From a brief conversation later in the day we determined that the best geisha coffee in Boquete could be found at a little café called Café Ruiz. We were told that since the daughter of the Ruiz family had recently graduated with her doctorate in botany, specializing in coffee plants, their plants had become some of the best. We bought a small pot of geisha coffee for $9.00, about 2 cups each.
After getting some friendly advice on the geisha bean, it was clear that Boquete was full of friendly faces and top-notch coffee!
3 – The views
The views in Boquete were spectacular! The Riverside Inn looked out to mountains and the Caldera river that hid behind some hills. When we visited the sun was shining and the rain held out until around 4:00 pm every day. We lucked out since our trip took place in rainy season, when Boquete sees a lot of rain.
Little rain made for great exploring. We asked around for some of Boquete’s best sights. Things that caught my interest were waterfalls, coffee tours, and the Volcan Baru climb.
Boquete is home to several beautiful waterfalls. We chose to explore a group of three waterfalls referred to as the “mysterious waterfalls”. We hiked to the waterfalls without a tour group; since it was day time and the entrance was well marked this wasn’t a problem. After crossing a suspension bridge we came to a hand-written sign that said “Cascada $5, $5, $5” with a blue arrow pointing up. We followed the sign and climbed at a small incline upwards, until we reached a bench and a small house at the top.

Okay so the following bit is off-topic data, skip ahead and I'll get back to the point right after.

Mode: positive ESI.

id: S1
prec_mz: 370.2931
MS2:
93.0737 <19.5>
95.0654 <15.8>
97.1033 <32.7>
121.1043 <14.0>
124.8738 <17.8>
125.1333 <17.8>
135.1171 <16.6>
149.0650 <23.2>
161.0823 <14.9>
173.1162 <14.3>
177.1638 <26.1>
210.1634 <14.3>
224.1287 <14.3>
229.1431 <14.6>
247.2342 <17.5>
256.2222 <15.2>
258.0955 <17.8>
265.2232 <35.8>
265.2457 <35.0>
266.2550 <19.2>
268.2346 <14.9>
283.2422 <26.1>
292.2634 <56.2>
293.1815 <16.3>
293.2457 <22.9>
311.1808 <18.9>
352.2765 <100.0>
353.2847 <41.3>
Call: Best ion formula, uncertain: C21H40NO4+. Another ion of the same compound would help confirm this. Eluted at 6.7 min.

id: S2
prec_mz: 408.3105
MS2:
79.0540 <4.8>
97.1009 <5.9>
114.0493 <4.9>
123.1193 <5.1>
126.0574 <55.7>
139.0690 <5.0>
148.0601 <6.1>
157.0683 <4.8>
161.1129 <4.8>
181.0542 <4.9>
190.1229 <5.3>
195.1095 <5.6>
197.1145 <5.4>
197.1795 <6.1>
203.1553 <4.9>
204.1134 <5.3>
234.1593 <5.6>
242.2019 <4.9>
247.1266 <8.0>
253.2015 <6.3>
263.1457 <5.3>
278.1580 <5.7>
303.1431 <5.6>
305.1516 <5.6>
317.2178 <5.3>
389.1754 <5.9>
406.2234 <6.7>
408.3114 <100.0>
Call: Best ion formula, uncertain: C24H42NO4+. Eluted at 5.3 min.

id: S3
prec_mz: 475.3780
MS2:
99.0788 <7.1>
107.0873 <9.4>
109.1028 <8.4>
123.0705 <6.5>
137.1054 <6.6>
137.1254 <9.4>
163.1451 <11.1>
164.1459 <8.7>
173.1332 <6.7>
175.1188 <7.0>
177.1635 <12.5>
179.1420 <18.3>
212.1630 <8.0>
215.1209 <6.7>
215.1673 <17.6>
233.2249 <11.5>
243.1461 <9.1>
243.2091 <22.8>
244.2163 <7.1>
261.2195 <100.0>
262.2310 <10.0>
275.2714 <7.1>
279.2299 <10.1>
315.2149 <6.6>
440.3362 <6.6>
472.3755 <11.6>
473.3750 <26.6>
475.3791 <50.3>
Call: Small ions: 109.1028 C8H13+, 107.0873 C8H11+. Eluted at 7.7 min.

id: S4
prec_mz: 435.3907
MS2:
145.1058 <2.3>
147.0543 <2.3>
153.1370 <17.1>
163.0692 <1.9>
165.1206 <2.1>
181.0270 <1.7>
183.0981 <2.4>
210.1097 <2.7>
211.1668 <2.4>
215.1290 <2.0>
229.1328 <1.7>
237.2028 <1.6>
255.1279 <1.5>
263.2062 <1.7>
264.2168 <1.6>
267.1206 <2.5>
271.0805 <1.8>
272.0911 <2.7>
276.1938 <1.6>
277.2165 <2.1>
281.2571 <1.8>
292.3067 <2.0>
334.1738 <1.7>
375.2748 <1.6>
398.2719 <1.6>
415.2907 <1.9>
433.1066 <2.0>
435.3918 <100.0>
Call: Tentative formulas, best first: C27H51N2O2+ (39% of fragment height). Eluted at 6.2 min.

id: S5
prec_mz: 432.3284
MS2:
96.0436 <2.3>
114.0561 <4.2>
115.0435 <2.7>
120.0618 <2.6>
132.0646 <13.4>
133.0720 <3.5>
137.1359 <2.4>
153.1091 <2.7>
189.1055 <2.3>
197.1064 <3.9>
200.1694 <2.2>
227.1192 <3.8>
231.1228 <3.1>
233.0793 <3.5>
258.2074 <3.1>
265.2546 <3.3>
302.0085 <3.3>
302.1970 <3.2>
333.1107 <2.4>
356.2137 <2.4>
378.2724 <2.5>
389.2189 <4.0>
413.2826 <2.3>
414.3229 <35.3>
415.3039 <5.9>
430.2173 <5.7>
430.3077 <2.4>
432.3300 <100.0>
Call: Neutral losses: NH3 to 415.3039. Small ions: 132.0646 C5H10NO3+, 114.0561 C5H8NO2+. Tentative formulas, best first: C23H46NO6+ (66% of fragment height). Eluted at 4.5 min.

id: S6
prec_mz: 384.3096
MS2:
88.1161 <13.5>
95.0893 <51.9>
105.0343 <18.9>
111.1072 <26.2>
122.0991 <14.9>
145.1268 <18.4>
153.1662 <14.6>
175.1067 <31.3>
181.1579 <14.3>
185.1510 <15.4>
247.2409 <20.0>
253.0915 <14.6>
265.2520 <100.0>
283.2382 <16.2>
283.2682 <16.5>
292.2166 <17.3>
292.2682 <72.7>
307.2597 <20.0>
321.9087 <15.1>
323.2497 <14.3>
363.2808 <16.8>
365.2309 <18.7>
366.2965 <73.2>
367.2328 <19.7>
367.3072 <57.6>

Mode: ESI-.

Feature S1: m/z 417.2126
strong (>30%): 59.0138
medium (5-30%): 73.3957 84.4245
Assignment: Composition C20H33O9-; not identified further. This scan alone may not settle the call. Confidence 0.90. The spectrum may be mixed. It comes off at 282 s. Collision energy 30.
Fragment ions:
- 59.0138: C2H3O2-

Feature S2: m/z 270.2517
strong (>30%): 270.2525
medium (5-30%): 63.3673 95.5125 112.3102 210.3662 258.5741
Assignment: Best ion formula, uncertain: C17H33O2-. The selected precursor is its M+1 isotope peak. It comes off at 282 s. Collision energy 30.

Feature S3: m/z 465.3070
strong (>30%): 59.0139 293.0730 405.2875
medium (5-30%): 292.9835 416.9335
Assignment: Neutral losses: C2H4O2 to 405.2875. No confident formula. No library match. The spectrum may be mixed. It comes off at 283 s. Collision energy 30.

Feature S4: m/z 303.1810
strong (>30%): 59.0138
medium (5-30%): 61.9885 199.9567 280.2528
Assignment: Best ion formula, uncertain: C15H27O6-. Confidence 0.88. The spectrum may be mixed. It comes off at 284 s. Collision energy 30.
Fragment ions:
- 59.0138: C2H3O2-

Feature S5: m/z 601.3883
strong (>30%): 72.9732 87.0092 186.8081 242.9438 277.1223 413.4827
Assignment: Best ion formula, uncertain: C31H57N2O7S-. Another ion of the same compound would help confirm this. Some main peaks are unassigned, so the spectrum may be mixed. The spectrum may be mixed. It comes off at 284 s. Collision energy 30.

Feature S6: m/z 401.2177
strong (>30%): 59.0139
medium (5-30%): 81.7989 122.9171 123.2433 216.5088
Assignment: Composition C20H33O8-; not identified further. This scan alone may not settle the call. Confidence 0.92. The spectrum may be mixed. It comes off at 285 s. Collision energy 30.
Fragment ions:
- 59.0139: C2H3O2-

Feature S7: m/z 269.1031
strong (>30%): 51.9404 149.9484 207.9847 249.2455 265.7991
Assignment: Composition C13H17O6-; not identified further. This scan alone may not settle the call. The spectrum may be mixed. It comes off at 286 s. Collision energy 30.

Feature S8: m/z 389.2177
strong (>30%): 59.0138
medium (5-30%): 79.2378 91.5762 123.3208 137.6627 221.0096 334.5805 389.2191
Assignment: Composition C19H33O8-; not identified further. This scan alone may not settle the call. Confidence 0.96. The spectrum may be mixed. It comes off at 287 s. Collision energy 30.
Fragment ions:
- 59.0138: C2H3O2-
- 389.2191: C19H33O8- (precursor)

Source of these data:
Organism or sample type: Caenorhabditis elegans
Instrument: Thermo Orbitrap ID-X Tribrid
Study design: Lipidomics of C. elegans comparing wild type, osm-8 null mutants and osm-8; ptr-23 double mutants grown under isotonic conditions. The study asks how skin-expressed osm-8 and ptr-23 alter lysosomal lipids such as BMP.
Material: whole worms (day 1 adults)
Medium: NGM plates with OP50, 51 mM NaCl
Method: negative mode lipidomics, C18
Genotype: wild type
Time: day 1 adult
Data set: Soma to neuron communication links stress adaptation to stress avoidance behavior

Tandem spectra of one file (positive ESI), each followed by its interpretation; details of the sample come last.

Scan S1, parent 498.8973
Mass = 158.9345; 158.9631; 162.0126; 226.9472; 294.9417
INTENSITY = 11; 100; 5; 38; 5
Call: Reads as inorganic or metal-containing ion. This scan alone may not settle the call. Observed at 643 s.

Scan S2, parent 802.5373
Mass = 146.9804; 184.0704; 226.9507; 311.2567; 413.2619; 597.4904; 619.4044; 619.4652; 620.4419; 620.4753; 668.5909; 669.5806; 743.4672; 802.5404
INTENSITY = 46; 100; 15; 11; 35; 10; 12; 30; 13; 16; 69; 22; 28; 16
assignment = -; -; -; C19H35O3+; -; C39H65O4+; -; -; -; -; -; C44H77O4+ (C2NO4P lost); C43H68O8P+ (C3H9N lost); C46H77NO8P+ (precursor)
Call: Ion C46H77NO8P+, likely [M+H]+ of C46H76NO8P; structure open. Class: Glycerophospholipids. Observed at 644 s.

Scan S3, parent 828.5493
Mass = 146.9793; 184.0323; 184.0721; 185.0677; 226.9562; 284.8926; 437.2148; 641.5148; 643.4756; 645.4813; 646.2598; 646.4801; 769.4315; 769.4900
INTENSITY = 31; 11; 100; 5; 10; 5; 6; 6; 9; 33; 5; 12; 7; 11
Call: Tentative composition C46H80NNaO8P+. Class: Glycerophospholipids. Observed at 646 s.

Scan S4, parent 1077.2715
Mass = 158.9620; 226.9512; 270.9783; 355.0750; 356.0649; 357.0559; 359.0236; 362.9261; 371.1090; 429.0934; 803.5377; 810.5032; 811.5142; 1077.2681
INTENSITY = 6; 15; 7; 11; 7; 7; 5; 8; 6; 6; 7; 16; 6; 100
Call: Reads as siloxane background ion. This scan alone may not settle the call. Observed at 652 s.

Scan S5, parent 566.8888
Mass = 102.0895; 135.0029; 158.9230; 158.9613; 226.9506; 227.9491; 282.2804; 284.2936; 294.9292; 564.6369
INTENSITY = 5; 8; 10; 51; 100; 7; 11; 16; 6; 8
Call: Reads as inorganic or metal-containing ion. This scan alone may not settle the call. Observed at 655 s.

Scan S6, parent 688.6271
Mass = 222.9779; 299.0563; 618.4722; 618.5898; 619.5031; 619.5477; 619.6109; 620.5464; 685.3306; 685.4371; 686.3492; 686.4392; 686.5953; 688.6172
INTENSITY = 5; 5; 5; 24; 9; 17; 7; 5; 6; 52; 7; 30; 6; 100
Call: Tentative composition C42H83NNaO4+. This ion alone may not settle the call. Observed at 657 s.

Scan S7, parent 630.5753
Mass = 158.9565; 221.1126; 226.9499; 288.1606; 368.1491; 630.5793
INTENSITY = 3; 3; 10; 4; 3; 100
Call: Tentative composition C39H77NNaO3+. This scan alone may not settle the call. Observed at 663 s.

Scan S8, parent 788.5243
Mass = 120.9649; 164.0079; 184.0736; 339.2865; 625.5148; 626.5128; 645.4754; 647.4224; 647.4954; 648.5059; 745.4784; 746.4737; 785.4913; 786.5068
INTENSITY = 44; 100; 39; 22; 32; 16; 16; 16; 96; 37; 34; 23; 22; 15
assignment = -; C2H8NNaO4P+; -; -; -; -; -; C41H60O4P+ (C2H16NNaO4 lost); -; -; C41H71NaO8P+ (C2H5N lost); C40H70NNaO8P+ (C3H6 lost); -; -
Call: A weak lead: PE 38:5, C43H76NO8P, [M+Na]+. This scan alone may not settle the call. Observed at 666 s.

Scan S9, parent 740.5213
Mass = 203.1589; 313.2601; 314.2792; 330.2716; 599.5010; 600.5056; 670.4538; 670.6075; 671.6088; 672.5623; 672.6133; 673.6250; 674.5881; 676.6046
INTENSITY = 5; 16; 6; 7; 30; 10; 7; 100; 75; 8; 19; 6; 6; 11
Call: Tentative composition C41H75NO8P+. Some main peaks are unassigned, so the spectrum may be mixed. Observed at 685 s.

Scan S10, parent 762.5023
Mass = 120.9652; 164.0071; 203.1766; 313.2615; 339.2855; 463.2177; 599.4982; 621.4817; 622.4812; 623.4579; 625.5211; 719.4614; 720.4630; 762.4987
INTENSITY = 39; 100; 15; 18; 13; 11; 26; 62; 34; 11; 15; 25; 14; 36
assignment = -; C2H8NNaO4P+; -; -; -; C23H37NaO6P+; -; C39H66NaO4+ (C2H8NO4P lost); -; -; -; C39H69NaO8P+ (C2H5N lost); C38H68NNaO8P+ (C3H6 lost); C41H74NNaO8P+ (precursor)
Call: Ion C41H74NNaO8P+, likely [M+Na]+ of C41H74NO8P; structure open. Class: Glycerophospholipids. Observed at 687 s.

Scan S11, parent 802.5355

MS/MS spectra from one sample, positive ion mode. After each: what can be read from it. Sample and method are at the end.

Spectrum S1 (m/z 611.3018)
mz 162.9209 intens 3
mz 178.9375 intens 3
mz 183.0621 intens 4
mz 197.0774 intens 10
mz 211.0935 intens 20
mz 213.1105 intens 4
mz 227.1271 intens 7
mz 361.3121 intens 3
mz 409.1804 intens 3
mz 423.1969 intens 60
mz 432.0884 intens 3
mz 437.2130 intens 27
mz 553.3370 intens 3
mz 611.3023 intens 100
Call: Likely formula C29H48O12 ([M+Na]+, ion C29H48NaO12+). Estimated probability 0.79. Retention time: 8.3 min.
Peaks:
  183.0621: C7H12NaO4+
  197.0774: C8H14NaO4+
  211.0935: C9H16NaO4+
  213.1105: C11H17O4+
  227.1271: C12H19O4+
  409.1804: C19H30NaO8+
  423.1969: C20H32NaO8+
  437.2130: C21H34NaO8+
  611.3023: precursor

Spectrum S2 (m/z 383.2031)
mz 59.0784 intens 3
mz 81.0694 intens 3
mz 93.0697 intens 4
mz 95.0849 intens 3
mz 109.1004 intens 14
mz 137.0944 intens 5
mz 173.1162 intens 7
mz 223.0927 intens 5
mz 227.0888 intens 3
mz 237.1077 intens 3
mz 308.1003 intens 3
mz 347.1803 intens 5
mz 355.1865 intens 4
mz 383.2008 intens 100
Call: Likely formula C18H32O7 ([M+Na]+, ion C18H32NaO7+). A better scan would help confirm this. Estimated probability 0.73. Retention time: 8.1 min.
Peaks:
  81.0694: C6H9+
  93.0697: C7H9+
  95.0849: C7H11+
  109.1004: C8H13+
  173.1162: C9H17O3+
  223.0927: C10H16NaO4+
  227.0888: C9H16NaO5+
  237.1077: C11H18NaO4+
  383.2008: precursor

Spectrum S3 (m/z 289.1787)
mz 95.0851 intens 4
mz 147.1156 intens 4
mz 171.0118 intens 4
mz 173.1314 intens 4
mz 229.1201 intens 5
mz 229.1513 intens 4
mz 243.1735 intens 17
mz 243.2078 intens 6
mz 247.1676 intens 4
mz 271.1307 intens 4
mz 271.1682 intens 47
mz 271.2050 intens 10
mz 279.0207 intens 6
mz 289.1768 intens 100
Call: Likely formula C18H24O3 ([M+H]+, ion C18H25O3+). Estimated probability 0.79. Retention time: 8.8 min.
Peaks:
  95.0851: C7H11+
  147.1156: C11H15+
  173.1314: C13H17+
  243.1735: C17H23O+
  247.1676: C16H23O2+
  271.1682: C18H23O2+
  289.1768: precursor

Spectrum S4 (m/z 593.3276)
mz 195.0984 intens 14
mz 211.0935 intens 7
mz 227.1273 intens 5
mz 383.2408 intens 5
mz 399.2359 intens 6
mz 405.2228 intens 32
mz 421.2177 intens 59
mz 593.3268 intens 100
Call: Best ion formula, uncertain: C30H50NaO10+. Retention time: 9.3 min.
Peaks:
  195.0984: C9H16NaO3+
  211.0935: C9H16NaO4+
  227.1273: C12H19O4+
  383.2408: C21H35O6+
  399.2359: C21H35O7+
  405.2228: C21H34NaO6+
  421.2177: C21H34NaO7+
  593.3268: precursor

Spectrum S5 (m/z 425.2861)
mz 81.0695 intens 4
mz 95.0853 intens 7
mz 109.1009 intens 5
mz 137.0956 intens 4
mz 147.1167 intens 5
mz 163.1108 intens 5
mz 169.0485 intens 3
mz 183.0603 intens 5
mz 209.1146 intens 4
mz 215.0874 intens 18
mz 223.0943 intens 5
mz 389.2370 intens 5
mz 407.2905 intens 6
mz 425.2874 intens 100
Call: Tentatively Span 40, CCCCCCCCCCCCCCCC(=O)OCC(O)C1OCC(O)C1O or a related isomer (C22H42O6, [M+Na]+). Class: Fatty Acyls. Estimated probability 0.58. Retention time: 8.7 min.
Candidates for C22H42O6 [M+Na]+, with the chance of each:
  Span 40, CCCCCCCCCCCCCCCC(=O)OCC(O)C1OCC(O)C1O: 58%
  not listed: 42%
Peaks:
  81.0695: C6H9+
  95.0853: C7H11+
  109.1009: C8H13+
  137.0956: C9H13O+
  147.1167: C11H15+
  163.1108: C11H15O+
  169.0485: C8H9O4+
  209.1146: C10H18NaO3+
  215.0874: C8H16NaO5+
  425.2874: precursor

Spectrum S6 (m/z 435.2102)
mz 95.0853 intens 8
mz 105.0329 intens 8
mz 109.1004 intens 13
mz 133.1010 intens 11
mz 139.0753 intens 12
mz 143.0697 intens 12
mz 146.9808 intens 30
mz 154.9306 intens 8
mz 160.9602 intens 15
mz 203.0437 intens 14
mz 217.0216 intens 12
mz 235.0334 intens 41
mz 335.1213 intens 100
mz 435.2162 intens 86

At this point we had no idea where to go. We were lucky enough to stumble upon another couple at the top who had done some investigating. They passed along the message that we were on the right track and should continue to the house up ahead. We paid the woman who lived there $5 each and carried on.
The first waterfall was about 10 minutes from her house; it was the largest of the 3. The second located about 20 minutes up was smaller. The final waterfall, which was about a 30 minute hike away, had a great swimming hole and cave. It was well worth the hike. The terrain was friendly; paths were well marked and maintained.
A tour of the waterfalls is about $30.00 per person, however it includes a ride. If you have a car when visiting it is fairly easy to explore this area without a tour group. For only $5.00 you can spend the day enjoying and exploring some of Boquete’s most beautiful views.
There are several coffee tours to choose from in Boquete, each offering a unique experience. Most tours will let you take part in whole process - from cherry to cup!
While I didn’t end up taking a tour, here is some information I gathered:
The coffee tour that came most recommended was the Finca Dos Jefes tour. The tour begins with a walk through the plantation, where they talk about the plants. After this, the group moves on to the roasting house where samples are given out for tasting. After tasting is completed, you are able to roast your own pound of custom flavored coffee.
The cost of a coffee tour is around $30.00 per person. This cost seemed reasonable since the tours last around 3 hours and are said to be informative and interactive. You also walk away with a half pound of coffee roasted how you like it!
The Volcano, sitting at 14,500 ft, is Panama’s highest point. On clear days you can see both oceans from the top. This spectacular view is only a 6-8 hour hike up mountain. That’s in dry season, in rainy season the trip can be longer due to poor climbing conditions.
It is highly recommended to do the hike with a guide. In the rainy season it’s usually cloudy making it difficult to navigate. There is also no access to drinking water, so bring lots!
Like the most of Panama, Boquete continues to grow. In three days I was only able to scratch the surface of what Boquete had to offer. Needless to say, I left with an urge to go back.
More on the area...
Places to eat
Places to stay
Places to play